“From Grit to Great”

GRIT is the great equalizer in life. You can teach it, you can learn to be gritty. Our country was build on grit. It’s more about the effort you put in, being resilient and having the tenacity to persevere. And for women with grit, it’s okay to own it – you’ve worked hard for where you are and the things you’ve achieved. Own it! The last words of wisdom from this session was to never quit on your worst day. Stick it out longer than you think – you’ll learn more about yourself and your own GRIT.

“Doing Good and Doing Well”

Companies who are doing good things for their employees, the environment, and other good will are changing the focus from just the bottom line. This session included four speakers who have all started companies focused on doing good. Here we heard from Grace Autosport, and all women Indy racing team – yes, every single one of them. Their mission is really to show girls that they can do this – these are STEM jobs including engineers, mathematics and statistics, aerodynamics and much more. The premise from LeanIn – is if we show girls women in these roles, then they can see themselves in those roles. “If they see it, they can be it.”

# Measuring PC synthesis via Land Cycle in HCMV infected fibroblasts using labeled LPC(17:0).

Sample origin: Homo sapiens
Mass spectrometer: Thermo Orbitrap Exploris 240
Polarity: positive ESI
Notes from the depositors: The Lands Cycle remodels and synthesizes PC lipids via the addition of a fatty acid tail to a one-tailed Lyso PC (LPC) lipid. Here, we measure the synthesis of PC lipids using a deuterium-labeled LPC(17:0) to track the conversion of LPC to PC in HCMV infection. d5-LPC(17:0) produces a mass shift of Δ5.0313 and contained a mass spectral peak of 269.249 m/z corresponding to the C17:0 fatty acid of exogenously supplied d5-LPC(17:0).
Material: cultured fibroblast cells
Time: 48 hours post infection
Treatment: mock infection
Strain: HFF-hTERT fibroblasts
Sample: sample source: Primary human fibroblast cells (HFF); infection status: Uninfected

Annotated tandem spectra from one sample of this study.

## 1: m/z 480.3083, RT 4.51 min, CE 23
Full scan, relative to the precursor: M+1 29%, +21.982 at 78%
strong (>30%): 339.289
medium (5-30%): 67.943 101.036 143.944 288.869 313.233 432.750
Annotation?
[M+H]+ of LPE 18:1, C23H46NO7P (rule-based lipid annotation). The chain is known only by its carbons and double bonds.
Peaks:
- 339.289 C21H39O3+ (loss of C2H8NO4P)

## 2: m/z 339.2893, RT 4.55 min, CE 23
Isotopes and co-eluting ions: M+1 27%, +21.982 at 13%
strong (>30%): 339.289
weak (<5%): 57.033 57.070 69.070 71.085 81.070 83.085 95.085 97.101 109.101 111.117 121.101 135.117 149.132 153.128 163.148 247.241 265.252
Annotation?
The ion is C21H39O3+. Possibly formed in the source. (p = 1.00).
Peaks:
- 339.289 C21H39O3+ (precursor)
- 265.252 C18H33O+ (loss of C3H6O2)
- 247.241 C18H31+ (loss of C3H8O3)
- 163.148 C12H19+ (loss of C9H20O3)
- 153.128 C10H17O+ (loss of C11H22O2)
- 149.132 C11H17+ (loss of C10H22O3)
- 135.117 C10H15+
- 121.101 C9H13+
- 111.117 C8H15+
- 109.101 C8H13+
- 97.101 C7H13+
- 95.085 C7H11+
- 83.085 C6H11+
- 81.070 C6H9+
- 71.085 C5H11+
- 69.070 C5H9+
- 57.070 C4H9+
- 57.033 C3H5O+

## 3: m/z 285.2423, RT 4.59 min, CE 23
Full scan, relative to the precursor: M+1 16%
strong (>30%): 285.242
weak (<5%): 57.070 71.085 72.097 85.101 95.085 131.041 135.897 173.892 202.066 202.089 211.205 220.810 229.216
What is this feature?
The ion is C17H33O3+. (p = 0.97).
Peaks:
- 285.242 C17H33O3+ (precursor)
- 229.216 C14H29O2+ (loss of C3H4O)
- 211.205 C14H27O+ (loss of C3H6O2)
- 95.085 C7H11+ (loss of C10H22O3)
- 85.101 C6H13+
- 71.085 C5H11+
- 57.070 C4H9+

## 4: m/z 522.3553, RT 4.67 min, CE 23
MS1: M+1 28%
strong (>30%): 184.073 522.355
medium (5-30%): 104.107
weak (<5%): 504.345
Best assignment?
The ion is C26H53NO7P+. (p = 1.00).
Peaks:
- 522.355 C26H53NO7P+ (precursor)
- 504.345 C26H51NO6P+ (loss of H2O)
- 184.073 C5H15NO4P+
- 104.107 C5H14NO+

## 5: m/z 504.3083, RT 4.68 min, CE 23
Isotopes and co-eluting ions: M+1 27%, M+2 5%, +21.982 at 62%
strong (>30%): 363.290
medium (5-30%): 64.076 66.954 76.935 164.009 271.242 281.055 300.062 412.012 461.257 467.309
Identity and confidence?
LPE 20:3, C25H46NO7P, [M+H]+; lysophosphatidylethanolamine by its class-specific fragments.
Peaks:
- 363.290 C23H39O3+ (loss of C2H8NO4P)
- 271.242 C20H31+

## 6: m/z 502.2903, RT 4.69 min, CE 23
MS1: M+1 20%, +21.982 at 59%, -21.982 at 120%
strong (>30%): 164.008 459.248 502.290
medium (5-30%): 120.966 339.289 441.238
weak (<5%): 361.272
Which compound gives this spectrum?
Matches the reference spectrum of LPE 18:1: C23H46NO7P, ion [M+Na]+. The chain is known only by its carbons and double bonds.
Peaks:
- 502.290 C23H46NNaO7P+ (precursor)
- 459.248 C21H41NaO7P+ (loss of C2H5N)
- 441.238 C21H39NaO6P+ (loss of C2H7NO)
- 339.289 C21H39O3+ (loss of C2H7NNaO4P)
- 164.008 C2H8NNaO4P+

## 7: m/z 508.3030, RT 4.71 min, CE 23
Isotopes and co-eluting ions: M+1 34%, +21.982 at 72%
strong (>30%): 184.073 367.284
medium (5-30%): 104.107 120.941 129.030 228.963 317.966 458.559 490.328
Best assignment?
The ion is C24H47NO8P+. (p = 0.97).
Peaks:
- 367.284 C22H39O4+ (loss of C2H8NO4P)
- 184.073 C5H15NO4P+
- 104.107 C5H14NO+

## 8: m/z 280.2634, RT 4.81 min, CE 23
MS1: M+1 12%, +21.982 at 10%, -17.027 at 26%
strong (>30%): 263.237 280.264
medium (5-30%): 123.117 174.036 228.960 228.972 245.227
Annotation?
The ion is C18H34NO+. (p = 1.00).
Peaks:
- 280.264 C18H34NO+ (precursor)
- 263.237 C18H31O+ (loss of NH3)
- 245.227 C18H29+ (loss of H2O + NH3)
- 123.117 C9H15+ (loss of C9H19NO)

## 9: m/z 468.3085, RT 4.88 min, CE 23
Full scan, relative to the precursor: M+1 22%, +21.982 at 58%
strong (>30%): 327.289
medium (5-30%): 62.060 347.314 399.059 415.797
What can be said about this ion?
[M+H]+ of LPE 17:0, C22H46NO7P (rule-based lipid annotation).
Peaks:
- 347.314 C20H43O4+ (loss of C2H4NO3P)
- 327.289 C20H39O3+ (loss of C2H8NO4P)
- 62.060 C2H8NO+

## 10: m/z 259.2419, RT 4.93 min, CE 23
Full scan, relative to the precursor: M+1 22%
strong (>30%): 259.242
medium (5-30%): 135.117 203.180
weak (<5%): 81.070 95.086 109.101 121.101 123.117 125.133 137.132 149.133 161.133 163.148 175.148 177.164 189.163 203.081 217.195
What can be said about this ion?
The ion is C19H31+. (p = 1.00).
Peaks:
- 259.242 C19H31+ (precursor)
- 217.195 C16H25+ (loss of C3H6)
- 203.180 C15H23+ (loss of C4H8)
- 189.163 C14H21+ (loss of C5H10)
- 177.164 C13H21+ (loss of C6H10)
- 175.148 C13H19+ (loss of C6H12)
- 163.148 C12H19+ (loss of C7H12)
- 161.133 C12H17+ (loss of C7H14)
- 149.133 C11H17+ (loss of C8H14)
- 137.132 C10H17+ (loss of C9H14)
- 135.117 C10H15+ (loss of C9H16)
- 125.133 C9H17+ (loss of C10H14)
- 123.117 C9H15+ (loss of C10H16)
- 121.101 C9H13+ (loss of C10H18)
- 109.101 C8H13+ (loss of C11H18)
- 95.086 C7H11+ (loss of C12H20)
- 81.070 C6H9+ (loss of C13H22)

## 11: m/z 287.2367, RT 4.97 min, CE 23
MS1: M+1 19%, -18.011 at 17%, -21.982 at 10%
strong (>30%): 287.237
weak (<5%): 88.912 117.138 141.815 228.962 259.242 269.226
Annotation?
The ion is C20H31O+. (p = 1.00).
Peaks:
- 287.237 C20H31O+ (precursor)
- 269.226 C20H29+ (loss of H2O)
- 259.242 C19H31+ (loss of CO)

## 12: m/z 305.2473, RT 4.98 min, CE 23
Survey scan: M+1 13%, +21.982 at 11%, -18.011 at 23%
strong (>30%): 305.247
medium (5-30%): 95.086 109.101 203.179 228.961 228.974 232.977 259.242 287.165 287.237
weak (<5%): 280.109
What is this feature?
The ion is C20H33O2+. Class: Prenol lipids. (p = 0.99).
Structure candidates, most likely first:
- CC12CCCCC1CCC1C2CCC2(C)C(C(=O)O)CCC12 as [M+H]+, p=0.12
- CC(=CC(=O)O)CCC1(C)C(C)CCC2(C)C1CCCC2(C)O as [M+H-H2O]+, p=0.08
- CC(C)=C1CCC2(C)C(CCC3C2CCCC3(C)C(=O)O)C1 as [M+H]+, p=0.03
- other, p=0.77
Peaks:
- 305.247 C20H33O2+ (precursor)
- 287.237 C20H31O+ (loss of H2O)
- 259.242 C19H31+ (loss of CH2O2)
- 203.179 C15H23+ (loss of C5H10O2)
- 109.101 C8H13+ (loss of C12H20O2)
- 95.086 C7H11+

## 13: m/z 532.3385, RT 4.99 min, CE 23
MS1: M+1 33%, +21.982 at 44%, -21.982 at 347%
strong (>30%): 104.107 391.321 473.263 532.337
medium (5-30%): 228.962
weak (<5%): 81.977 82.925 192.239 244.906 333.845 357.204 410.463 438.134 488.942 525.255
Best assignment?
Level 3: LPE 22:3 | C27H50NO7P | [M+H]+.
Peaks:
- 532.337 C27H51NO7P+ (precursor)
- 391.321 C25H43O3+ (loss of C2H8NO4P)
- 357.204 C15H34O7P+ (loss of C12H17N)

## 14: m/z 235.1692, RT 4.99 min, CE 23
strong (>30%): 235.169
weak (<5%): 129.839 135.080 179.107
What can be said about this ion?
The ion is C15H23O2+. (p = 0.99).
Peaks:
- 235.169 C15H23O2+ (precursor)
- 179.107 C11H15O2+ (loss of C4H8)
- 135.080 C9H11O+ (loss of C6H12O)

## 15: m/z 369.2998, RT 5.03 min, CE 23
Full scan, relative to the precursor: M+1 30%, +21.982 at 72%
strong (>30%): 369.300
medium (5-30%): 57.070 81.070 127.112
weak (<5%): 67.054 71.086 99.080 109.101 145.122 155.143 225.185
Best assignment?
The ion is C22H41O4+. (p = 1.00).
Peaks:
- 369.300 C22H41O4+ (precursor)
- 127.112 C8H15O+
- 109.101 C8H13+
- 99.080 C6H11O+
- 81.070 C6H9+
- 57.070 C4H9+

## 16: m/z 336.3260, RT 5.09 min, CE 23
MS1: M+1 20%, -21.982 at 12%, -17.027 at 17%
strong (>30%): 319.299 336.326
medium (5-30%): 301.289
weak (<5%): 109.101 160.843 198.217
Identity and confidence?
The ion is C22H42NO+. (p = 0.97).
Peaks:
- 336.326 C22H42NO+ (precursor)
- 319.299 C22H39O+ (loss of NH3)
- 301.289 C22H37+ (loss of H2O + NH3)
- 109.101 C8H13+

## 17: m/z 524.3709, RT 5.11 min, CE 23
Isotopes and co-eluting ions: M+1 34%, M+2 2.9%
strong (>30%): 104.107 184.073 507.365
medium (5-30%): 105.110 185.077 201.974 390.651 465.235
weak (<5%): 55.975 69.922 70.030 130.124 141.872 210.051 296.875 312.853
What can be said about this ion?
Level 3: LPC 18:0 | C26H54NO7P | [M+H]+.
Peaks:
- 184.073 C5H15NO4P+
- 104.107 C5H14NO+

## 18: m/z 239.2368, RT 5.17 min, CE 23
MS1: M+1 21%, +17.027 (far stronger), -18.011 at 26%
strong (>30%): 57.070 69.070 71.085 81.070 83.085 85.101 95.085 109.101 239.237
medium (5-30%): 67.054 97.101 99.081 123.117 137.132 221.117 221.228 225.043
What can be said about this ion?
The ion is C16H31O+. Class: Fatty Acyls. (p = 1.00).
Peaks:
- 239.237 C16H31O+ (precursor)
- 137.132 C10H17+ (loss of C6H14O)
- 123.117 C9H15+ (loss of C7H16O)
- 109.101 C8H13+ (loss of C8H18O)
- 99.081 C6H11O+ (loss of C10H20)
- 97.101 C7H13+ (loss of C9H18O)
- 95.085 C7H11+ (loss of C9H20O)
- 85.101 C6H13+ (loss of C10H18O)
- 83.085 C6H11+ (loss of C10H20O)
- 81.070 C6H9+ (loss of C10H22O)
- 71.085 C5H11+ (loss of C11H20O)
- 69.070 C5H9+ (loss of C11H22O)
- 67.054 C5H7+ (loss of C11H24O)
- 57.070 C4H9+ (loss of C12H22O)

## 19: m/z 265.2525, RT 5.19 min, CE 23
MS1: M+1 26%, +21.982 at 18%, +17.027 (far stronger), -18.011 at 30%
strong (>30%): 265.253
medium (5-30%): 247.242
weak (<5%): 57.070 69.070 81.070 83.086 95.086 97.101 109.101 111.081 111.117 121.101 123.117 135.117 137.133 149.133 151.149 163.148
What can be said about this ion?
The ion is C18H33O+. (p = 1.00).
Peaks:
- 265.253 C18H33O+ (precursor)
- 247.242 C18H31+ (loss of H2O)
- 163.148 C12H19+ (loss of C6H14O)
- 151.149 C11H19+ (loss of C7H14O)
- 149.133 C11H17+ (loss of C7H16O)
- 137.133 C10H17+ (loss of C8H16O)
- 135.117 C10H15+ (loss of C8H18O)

We also heard from Amy Peterson, legal counsel to the Detroit Tigers – but more importantly Co-Founder and CEO of Rebel Nell. Rebel Nell is a company that makes fantastic jewelry from fallen graffiti found in the Detroit area. They hire women from the area women’s and homeless shelters to teach them skills. The company is funded by it’s cofounders, grants, other pitch competitions and sales of their own products. Here we learned you can follow your dreams and passion, make money and still change the world.

“Emotional Agility”

Stimulus > (s p a c e) > Response = Space is where your choice is made

The last speaker, and author of Emotional Agility Susan David, Ph.D. The biggest takeaway she shared was that you are not your thoughts and emotions. When you are presented with a stimulus or an event to respond you must give yourself some space before you respond. This space is where you’re in control and have a choice in your response. It is also where our growth and freedom come from.